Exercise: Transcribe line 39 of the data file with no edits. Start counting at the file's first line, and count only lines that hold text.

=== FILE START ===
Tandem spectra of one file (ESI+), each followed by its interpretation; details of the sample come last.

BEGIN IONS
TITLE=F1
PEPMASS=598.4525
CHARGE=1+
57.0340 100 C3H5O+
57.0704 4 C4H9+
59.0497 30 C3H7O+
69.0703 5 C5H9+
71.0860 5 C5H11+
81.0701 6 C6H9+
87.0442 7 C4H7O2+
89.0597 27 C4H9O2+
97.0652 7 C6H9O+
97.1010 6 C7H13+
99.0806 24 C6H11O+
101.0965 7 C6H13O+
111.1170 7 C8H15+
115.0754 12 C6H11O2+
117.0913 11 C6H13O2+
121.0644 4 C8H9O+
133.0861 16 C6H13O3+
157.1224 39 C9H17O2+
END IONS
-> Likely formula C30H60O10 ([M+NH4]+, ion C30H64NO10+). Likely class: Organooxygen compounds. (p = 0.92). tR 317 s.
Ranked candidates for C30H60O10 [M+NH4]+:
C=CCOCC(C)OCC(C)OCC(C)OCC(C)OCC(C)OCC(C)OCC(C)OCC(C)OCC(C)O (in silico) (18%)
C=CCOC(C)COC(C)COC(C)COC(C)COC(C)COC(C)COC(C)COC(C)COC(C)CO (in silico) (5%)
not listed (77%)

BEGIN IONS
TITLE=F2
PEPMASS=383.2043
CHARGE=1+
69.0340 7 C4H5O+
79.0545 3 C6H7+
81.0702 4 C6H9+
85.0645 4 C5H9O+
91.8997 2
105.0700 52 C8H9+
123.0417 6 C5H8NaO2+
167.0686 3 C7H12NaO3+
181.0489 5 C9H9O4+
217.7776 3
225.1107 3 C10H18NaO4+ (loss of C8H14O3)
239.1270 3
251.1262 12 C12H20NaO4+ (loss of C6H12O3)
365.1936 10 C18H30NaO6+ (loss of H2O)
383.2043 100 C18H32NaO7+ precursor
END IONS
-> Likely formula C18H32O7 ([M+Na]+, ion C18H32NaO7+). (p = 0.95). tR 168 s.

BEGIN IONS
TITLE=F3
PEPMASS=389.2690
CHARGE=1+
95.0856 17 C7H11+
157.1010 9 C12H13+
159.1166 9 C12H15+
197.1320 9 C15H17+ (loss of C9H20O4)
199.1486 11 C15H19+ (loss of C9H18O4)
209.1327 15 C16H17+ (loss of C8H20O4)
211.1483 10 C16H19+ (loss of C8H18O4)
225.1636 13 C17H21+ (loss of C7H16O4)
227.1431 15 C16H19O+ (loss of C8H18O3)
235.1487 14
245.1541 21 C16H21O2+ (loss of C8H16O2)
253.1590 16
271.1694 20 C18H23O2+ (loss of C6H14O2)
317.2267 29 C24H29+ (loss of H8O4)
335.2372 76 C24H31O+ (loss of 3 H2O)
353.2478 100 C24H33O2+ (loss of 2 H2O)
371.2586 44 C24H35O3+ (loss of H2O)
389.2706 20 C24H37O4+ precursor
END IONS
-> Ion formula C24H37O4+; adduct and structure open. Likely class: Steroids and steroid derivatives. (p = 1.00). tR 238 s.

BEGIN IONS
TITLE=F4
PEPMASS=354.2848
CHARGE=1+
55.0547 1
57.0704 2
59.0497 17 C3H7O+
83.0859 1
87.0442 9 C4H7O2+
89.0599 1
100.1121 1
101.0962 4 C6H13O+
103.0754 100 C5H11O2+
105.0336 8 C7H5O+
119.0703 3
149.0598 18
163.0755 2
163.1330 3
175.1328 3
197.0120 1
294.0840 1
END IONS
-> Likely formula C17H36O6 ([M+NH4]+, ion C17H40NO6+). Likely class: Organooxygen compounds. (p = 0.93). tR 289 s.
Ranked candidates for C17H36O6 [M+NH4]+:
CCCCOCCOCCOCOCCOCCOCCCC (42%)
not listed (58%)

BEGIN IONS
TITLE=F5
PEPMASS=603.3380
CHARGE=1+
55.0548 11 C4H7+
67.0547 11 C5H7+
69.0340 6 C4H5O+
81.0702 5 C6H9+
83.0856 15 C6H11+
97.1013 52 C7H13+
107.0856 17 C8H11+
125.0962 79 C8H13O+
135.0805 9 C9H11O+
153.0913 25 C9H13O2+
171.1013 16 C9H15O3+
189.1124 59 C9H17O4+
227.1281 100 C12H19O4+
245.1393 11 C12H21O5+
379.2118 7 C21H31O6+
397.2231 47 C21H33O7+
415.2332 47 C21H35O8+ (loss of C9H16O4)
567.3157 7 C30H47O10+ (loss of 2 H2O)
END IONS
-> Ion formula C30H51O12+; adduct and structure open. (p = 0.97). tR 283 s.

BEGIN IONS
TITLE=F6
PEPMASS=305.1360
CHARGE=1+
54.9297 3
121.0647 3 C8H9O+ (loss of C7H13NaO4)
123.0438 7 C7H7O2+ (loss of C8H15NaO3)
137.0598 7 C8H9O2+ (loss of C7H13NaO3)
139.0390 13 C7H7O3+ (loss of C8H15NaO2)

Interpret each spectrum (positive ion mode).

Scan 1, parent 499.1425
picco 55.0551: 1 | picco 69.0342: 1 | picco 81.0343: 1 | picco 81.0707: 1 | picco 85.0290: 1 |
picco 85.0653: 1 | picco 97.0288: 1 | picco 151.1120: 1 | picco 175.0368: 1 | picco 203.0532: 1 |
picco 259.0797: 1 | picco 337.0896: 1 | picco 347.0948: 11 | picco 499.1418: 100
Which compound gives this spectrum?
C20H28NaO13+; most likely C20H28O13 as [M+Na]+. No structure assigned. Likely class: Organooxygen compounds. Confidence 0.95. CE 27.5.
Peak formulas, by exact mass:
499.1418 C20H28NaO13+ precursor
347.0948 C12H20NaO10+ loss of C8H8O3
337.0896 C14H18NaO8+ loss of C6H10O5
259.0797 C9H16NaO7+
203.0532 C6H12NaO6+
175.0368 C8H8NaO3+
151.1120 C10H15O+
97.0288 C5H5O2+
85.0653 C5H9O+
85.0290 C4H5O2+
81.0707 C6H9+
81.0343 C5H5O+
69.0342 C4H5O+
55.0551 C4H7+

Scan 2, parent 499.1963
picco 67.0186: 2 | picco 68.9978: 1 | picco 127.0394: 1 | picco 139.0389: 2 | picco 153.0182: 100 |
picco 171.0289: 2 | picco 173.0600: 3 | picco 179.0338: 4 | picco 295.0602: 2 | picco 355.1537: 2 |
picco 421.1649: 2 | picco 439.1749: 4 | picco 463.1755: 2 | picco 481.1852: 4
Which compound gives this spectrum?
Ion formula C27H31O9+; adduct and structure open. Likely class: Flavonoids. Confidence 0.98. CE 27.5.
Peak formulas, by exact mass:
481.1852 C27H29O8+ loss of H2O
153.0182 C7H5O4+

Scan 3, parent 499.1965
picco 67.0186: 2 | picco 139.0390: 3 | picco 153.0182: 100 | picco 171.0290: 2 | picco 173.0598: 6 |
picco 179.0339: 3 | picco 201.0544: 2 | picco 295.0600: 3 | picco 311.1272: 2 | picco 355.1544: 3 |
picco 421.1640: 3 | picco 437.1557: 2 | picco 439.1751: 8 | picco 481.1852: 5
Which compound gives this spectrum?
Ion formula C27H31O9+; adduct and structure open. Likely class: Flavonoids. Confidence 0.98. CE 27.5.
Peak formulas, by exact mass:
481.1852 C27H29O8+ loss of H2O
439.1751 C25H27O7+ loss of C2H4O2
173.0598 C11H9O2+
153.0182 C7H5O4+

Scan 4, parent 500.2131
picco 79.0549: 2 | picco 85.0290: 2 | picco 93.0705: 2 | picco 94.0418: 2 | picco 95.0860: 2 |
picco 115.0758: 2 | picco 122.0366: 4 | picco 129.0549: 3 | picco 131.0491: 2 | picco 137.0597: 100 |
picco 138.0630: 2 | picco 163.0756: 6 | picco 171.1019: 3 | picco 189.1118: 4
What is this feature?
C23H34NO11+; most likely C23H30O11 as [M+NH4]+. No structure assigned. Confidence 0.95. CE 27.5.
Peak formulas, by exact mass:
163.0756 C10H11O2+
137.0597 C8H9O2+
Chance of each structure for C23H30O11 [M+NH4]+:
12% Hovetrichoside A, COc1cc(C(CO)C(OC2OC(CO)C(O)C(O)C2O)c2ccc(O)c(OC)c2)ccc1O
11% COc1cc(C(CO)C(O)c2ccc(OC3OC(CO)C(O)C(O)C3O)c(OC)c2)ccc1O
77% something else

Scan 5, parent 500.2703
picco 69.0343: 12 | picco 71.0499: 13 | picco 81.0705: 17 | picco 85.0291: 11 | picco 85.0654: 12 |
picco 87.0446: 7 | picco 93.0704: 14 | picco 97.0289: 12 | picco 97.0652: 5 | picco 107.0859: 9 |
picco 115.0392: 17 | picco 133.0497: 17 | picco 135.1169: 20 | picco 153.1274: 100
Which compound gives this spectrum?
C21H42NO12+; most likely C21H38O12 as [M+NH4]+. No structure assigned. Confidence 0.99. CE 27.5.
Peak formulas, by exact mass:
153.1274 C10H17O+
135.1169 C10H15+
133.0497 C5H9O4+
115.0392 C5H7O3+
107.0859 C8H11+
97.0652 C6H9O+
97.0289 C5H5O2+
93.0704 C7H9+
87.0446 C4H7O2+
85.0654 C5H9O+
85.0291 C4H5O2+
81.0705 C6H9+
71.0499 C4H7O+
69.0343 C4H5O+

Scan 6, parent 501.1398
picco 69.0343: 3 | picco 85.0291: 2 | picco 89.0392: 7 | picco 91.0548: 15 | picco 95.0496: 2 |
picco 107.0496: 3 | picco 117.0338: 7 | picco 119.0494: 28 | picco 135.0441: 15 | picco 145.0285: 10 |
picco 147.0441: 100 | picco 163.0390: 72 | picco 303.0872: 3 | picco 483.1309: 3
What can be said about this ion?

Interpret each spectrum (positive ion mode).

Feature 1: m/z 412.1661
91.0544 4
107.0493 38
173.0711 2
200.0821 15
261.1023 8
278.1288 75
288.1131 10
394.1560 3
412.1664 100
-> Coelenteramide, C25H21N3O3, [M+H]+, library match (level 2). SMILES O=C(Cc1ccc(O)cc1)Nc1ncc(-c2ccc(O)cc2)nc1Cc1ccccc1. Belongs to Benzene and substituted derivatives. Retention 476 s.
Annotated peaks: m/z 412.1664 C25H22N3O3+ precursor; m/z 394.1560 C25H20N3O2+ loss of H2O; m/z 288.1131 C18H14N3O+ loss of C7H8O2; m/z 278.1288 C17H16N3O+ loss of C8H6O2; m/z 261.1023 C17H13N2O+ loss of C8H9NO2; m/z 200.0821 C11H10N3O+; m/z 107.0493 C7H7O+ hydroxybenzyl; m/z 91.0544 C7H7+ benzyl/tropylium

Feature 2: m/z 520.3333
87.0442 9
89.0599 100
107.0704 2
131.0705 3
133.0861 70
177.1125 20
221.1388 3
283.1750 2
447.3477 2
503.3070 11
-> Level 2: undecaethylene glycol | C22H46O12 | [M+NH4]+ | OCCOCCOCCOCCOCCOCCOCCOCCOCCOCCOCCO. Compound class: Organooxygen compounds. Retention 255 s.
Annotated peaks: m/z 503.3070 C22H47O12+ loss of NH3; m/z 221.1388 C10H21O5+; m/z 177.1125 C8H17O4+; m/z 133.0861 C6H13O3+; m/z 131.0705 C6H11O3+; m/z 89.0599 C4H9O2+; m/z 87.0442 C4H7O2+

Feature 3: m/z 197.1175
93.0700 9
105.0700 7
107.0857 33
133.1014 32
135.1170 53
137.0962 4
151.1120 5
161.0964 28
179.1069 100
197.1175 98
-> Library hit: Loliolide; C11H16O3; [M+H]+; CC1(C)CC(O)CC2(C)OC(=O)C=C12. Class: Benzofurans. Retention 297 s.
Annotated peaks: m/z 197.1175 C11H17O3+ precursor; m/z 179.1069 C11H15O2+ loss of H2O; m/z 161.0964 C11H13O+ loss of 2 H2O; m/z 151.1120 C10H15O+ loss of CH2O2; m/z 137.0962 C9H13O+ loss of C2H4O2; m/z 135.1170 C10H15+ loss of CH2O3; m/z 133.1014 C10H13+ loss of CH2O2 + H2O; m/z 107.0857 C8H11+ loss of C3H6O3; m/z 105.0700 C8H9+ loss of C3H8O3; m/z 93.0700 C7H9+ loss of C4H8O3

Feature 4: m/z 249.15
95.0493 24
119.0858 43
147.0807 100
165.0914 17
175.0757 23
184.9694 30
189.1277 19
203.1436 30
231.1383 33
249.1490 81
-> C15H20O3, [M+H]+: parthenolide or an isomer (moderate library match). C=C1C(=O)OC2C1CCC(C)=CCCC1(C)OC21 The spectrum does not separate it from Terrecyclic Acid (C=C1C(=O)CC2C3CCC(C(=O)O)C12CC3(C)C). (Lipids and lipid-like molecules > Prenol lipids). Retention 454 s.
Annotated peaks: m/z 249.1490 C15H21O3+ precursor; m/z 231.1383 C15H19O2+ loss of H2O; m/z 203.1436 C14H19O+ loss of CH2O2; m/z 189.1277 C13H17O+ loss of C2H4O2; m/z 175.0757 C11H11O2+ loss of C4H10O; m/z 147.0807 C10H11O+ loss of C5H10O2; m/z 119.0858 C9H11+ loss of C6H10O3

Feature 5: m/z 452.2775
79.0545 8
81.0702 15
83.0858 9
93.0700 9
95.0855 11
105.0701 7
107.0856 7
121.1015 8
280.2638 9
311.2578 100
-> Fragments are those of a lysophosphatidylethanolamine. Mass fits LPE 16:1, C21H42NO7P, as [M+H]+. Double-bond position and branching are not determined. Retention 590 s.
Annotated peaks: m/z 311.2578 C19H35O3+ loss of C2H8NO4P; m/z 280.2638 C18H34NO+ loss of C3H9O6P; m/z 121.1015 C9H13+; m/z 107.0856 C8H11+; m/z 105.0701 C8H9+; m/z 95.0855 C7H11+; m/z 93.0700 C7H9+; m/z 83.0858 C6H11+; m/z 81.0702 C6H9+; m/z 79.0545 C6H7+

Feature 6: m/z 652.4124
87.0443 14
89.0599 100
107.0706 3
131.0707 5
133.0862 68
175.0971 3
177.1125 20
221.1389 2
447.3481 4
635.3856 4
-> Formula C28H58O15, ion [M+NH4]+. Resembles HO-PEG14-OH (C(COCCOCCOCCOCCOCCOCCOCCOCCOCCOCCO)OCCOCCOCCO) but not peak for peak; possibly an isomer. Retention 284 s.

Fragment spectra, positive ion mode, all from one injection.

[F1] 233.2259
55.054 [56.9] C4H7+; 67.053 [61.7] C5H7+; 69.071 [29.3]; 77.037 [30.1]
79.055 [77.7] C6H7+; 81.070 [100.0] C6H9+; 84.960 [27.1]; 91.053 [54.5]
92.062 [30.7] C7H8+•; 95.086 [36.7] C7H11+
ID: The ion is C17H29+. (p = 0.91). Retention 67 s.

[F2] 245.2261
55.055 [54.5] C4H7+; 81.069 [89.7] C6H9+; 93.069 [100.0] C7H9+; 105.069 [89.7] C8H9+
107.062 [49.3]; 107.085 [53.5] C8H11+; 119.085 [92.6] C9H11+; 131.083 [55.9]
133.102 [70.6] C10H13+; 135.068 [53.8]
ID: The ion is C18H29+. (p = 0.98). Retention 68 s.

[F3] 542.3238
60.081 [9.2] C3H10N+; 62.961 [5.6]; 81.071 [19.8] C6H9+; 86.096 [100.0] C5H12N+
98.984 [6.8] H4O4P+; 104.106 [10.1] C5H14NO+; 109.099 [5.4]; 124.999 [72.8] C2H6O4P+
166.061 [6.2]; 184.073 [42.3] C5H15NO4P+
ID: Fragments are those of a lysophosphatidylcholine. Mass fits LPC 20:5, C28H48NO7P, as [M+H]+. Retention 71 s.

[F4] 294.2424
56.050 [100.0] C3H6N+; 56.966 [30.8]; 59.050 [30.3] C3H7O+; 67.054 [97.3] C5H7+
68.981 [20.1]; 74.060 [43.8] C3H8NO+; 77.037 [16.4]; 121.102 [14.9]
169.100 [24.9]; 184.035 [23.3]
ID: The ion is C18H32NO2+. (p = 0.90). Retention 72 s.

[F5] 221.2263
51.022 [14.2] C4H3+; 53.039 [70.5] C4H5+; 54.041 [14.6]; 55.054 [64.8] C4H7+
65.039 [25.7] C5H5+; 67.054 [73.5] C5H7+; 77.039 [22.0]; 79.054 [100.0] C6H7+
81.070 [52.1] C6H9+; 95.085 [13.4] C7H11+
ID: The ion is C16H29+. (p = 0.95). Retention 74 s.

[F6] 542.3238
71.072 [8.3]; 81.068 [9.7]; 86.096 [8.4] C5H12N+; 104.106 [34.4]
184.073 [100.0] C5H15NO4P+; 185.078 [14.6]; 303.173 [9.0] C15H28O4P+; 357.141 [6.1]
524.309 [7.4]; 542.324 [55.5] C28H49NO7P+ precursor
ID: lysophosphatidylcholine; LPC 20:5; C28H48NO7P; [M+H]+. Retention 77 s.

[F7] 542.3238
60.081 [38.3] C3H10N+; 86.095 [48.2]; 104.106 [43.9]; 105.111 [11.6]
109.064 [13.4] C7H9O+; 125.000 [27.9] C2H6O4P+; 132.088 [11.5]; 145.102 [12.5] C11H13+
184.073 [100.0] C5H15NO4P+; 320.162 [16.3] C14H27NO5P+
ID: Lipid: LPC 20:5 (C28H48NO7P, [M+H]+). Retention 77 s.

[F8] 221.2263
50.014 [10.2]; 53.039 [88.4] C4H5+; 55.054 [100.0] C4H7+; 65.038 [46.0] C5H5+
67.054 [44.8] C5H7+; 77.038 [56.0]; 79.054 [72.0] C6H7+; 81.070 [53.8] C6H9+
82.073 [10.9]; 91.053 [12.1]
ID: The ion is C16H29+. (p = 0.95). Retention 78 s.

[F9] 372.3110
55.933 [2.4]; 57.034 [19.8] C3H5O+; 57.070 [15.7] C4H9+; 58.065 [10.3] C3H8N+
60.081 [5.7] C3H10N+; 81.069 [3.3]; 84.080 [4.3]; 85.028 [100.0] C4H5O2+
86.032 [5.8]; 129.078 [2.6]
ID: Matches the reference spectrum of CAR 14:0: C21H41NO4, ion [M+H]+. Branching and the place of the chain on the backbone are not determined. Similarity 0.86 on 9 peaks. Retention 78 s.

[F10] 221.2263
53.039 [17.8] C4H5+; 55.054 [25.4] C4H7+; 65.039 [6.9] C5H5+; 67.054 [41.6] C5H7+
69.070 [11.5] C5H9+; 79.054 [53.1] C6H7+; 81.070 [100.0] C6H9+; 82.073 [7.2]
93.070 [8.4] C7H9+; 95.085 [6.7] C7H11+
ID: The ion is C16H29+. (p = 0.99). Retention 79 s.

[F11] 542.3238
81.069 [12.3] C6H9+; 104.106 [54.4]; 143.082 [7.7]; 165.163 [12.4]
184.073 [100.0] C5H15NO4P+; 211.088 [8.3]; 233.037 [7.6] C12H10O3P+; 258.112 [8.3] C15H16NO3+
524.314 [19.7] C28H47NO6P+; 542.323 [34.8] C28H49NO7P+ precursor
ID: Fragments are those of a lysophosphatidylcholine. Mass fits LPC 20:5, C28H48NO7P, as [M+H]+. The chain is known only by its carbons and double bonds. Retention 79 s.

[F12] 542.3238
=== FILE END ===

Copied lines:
105.0700 52 C8H9+